As the landscape of Grime expands and reaches a bigger audience, it must be bittersweet for the people who’ve been making this music for many years. Kano has rightfully earned himself the spot of being one of Grime’s most recognisable voices without ever really blowing up like a lot of his peers did. He’s always had a distinct style, and a recognisable flow, yet never the commercial appeal.
Made In The Manor sees the Grime veteran returning to his roots after branching out on previous solo albums as many people did in their attempts to break into the mainstream. He takes it back to the style that made him big in the first place, with an appreciation of British music, yet with an added maturity of someone who’s no longer a young angry man.
This isn’t to say that Kano isn’t full of aggression in the way he spits, New Banger contains killer bars showcasing a man who’s perfected his delivery, and although the opening track Hail has an electronic guitar driven instrumental that we could do without, his passion behind the microphone is undeniable. He also holds his own when paired with artists that have gone on to be bigger names than himself in Grime such as Giggs and the Godfather of Grime, Wiley on the brilliant 3 Wheels Up, as well as the BBK mastermind JME on Flow Of The Year. With a wide range of producers on this album including the fantastic Rustie, as well as a guest appearance from Damon Albarn, the album jumps around stylistically yet stays true in that it sounds distinctively like a Grime album, even when playing with different textures.
The best parts of this album come from the moments where Kano is embracing some of the inner demons he’s faced when coming to terms with growing up. This is especially true when the instrumentals become more minimalistic and not so cacophonous like some of the most heavy-handed songs on the album are like the aforementioned opener. The second half of the album is filled with sparse instrumentals like on the sombre Lil Sis where Kano lets his flow relax, tones his bravado down and talks far more personally than we have heard from him in the past.
We also see him observing the world around him in a lot more of grown up way on tracks like This Is England, where he speaks with a tone of reflection in the decisions he’s made when he was young, knowing that despite the times changing within the country he grew up in, people are still making those same mistakes. On Drinking In The West End he reflects in a way that comes with maturing in realising the reasons he enjoys drinking on a night out is mostly for building bonds with friends and the memories that follow, despite the headaches in the mornings.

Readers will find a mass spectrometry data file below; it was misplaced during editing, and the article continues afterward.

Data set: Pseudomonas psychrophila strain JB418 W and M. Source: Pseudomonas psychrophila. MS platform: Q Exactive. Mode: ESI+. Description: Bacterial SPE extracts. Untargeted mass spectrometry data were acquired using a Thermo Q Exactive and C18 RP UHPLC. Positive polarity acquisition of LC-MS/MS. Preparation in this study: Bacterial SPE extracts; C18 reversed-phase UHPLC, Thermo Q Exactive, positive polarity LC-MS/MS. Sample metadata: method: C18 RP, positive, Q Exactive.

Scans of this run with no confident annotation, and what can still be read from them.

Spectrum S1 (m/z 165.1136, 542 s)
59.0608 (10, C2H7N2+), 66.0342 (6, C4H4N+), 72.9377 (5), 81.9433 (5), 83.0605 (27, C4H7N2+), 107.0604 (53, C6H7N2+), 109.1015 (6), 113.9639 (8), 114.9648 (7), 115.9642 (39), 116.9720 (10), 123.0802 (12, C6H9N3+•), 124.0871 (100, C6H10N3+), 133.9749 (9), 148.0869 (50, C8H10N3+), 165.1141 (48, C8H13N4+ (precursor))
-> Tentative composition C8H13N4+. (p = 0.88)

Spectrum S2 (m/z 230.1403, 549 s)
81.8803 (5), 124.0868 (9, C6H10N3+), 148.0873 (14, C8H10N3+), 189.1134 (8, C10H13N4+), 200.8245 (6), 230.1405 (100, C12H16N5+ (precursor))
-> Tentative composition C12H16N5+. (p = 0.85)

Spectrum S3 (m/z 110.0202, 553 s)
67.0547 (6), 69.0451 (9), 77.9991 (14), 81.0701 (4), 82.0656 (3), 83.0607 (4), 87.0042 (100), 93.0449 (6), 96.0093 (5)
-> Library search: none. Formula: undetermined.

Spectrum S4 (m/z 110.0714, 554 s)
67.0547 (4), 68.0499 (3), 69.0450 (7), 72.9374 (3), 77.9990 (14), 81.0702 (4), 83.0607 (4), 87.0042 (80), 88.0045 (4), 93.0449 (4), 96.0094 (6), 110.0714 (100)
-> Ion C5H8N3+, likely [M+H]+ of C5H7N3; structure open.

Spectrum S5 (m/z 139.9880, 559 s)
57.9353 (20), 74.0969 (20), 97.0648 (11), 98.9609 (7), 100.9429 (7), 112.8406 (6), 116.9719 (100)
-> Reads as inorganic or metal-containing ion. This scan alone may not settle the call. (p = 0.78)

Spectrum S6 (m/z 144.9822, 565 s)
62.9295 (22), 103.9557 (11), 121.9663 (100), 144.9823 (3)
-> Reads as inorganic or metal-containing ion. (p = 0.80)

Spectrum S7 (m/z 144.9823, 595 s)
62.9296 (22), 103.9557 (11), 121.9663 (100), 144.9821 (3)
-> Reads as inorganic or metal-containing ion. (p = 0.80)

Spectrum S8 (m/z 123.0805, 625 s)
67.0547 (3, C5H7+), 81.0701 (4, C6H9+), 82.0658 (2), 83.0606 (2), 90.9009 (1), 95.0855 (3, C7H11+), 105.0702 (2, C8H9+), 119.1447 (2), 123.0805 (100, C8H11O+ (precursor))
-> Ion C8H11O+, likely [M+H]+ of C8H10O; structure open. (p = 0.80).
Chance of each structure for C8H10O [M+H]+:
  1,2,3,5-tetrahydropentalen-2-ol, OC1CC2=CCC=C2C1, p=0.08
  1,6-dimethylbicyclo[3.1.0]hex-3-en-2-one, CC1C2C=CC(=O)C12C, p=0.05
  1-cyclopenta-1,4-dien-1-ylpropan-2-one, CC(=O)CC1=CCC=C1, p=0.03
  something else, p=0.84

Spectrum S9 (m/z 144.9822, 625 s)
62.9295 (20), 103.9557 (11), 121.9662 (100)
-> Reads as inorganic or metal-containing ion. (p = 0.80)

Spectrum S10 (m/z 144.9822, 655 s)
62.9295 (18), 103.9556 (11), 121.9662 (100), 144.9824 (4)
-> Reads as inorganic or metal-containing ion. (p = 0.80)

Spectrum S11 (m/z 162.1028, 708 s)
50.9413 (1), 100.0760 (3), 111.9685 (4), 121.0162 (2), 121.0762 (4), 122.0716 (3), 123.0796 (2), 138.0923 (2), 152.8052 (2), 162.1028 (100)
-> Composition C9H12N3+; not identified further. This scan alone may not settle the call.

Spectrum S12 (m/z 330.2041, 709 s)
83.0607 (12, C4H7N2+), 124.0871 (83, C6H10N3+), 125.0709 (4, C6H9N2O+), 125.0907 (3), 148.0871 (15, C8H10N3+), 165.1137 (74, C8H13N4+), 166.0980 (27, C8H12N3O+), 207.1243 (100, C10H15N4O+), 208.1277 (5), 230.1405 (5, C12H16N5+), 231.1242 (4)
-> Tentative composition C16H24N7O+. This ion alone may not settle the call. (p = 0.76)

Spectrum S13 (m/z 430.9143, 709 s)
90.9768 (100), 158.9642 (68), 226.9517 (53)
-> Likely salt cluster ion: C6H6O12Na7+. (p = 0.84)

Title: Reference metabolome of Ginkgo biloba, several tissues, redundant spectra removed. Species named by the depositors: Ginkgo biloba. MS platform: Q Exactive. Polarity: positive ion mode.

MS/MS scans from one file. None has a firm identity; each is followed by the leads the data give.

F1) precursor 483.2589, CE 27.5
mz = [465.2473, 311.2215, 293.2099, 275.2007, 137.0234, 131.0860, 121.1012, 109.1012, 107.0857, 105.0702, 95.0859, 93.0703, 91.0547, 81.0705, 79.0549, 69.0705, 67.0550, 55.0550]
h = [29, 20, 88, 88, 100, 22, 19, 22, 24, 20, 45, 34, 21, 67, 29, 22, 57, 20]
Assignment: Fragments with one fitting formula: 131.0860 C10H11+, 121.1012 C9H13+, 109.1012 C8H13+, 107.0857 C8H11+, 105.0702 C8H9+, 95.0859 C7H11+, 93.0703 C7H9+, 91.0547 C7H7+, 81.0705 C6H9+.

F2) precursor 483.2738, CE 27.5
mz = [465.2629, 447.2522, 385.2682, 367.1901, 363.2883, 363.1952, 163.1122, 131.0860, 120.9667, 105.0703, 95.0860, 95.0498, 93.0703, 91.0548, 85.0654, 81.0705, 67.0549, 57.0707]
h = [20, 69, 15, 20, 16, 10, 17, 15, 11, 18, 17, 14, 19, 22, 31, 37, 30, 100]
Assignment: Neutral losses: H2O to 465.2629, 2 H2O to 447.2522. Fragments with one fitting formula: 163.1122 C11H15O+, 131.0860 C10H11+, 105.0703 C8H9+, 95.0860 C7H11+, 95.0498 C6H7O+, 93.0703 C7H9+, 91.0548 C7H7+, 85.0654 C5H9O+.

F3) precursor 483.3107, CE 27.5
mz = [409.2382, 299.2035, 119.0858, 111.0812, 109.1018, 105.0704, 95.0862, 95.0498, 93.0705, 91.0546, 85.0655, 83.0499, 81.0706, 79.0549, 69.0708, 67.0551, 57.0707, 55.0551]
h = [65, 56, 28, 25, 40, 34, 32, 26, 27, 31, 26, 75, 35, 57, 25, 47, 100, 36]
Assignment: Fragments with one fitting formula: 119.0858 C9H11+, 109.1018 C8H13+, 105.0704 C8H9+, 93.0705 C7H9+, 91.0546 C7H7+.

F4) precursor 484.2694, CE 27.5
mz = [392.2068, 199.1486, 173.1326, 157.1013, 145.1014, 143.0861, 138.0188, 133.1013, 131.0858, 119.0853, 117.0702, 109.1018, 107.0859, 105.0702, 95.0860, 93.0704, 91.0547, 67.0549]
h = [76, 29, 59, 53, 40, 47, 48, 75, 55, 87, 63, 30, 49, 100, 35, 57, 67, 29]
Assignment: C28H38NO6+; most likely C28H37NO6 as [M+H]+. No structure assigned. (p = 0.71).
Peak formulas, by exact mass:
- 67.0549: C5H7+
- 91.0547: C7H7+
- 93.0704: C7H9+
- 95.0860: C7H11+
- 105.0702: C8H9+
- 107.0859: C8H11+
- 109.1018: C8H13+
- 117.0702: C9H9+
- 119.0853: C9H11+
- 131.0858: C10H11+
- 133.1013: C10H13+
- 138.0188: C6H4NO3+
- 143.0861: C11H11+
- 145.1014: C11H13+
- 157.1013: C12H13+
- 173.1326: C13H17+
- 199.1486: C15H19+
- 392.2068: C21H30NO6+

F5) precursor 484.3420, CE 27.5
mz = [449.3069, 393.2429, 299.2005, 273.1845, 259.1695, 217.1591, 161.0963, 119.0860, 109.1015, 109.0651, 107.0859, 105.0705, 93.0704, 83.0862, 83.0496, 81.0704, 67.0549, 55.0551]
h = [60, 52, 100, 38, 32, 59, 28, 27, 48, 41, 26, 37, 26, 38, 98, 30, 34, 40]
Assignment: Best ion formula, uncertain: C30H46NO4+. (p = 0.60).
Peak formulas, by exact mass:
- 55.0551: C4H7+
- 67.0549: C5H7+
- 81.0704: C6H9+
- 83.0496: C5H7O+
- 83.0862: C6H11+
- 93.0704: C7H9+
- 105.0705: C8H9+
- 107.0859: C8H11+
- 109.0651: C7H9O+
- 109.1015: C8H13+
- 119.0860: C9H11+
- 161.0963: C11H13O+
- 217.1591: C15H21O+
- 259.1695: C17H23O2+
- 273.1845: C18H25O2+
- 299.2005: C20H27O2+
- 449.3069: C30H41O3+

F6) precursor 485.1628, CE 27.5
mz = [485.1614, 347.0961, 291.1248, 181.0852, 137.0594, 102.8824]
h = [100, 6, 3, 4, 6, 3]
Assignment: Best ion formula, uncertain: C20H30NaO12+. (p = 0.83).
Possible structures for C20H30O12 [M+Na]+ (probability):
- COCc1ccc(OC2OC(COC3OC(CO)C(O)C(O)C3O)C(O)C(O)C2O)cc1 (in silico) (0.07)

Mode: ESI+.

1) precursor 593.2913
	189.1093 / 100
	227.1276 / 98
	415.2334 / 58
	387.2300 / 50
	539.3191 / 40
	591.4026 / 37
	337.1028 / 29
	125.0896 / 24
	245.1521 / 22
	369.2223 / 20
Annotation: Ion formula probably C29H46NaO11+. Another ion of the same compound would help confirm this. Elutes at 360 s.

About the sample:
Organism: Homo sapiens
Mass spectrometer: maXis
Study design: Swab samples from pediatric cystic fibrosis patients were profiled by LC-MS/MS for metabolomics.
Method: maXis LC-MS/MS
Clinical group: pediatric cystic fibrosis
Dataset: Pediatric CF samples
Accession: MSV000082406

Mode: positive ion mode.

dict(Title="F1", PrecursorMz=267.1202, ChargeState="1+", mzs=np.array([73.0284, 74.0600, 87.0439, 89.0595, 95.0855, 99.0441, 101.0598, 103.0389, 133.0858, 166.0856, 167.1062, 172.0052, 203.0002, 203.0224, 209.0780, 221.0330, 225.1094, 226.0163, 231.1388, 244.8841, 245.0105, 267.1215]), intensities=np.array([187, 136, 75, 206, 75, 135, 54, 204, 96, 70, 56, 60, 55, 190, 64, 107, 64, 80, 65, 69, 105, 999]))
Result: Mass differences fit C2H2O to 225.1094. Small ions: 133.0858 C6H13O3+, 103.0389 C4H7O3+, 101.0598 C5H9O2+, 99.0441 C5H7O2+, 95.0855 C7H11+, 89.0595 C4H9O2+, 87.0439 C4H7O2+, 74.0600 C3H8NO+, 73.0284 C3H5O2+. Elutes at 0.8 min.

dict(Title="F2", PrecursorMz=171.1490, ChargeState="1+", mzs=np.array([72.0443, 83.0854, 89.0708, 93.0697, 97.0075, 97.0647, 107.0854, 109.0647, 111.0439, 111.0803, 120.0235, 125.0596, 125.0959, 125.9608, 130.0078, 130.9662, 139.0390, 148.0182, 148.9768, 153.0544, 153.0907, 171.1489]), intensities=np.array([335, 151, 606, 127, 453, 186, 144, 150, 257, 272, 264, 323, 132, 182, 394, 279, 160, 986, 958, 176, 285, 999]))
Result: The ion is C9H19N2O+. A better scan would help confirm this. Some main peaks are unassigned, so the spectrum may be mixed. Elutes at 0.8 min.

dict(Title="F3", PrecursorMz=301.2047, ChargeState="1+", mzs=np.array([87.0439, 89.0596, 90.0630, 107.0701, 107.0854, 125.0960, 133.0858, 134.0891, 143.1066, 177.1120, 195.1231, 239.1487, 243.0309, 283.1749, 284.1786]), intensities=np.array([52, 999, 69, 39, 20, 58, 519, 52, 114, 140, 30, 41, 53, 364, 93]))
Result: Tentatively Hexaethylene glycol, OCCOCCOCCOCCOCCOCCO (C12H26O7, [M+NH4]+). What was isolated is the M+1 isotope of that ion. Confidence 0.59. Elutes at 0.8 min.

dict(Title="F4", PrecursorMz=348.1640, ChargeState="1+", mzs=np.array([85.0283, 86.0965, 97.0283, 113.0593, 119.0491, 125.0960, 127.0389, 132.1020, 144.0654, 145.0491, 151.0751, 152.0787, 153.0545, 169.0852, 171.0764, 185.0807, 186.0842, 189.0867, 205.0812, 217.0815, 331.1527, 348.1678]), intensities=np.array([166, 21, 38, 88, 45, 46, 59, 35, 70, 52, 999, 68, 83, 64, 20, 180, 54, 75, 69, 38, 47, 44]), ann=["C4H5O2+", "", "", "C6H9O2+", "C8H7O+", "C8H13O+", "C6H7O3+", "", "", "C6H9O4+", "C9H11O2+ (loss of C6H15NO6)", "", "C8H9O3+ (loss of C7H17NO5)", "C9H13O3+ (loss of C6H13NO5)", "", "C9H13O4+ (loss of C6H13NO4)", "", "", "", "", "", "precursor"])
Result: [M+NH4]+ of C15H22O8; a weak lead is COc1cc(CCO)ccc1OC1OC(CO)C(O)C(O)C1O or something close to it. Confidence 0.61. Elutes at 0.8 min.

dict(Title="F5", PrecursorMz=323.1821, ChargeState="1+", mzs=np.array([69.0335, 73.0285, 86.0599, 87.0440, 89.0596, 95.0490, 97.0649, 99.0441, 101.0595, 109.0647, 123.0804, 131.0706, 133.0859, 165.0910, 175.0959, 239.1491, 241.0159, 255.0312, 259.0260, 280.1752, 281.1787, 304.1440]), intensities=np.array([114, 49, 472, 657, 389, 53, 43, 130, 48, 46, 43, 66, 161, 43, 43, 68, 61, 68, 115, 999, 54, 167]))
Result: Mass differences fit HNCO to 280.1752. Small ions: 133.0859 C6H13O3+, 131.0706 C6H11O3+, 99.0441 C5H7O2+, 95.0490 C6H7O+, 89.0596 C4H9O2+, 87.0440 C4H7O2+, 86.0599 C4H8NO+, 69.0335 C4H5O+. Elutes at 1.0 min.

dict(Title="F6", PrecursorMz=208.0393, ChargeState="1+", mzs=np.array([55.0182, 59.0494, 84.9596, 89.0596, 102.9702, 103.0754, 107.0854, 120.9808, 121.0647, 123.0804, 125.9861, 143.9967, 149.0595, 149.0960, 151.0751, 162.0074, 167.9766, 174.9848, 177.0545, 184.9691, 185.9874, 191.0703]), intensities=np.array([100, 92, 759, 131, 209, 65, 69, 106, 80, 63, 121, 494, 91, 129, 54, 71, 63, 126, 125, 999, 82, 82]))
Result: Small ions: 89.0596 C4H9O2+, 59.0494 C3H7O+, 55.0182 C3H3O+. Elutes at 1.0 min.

There are misses scattered throughout the tracklist as well though, T-Shirt Weather In The Manor is a song that sees Kano once again reaching for that maturity but due to awkward singing, some flimsy production and an overtly positive outlook on life that’s a bit hard to swallow in delivery, the song is a write off. Not only that but in a lot of the stronger moments on the album there are lyrics that you have to turn a blind eye to for being too openly relatable in his quips with little substance, such as PG Tips and TOWIE references making an appearance in otherwise well-formed songs. Kano falls into the trap that many of the biggest names in Grime do today, in that their punchlines are often nowhere near as witty as they think they are.
Despite its flaws and the lack of anything all out awe-inspiring for the new age of Grime. Kano is someone that’s actually put out an album that sounds like an album for the new movement, rather than the singles that have dominated the radio from the likes of Stormzy, Skepta and Lethal Bizzle’s recent output. Not only that but along with the other big player who’s released an album, JME, he’s stayed true to his roots and embraced the fact that he doesn’t need to put up any facade to keep his respect. Made In The Manor is a grown up, very much welcomed return for Kano and a much-needed mature album in the new age of Grime.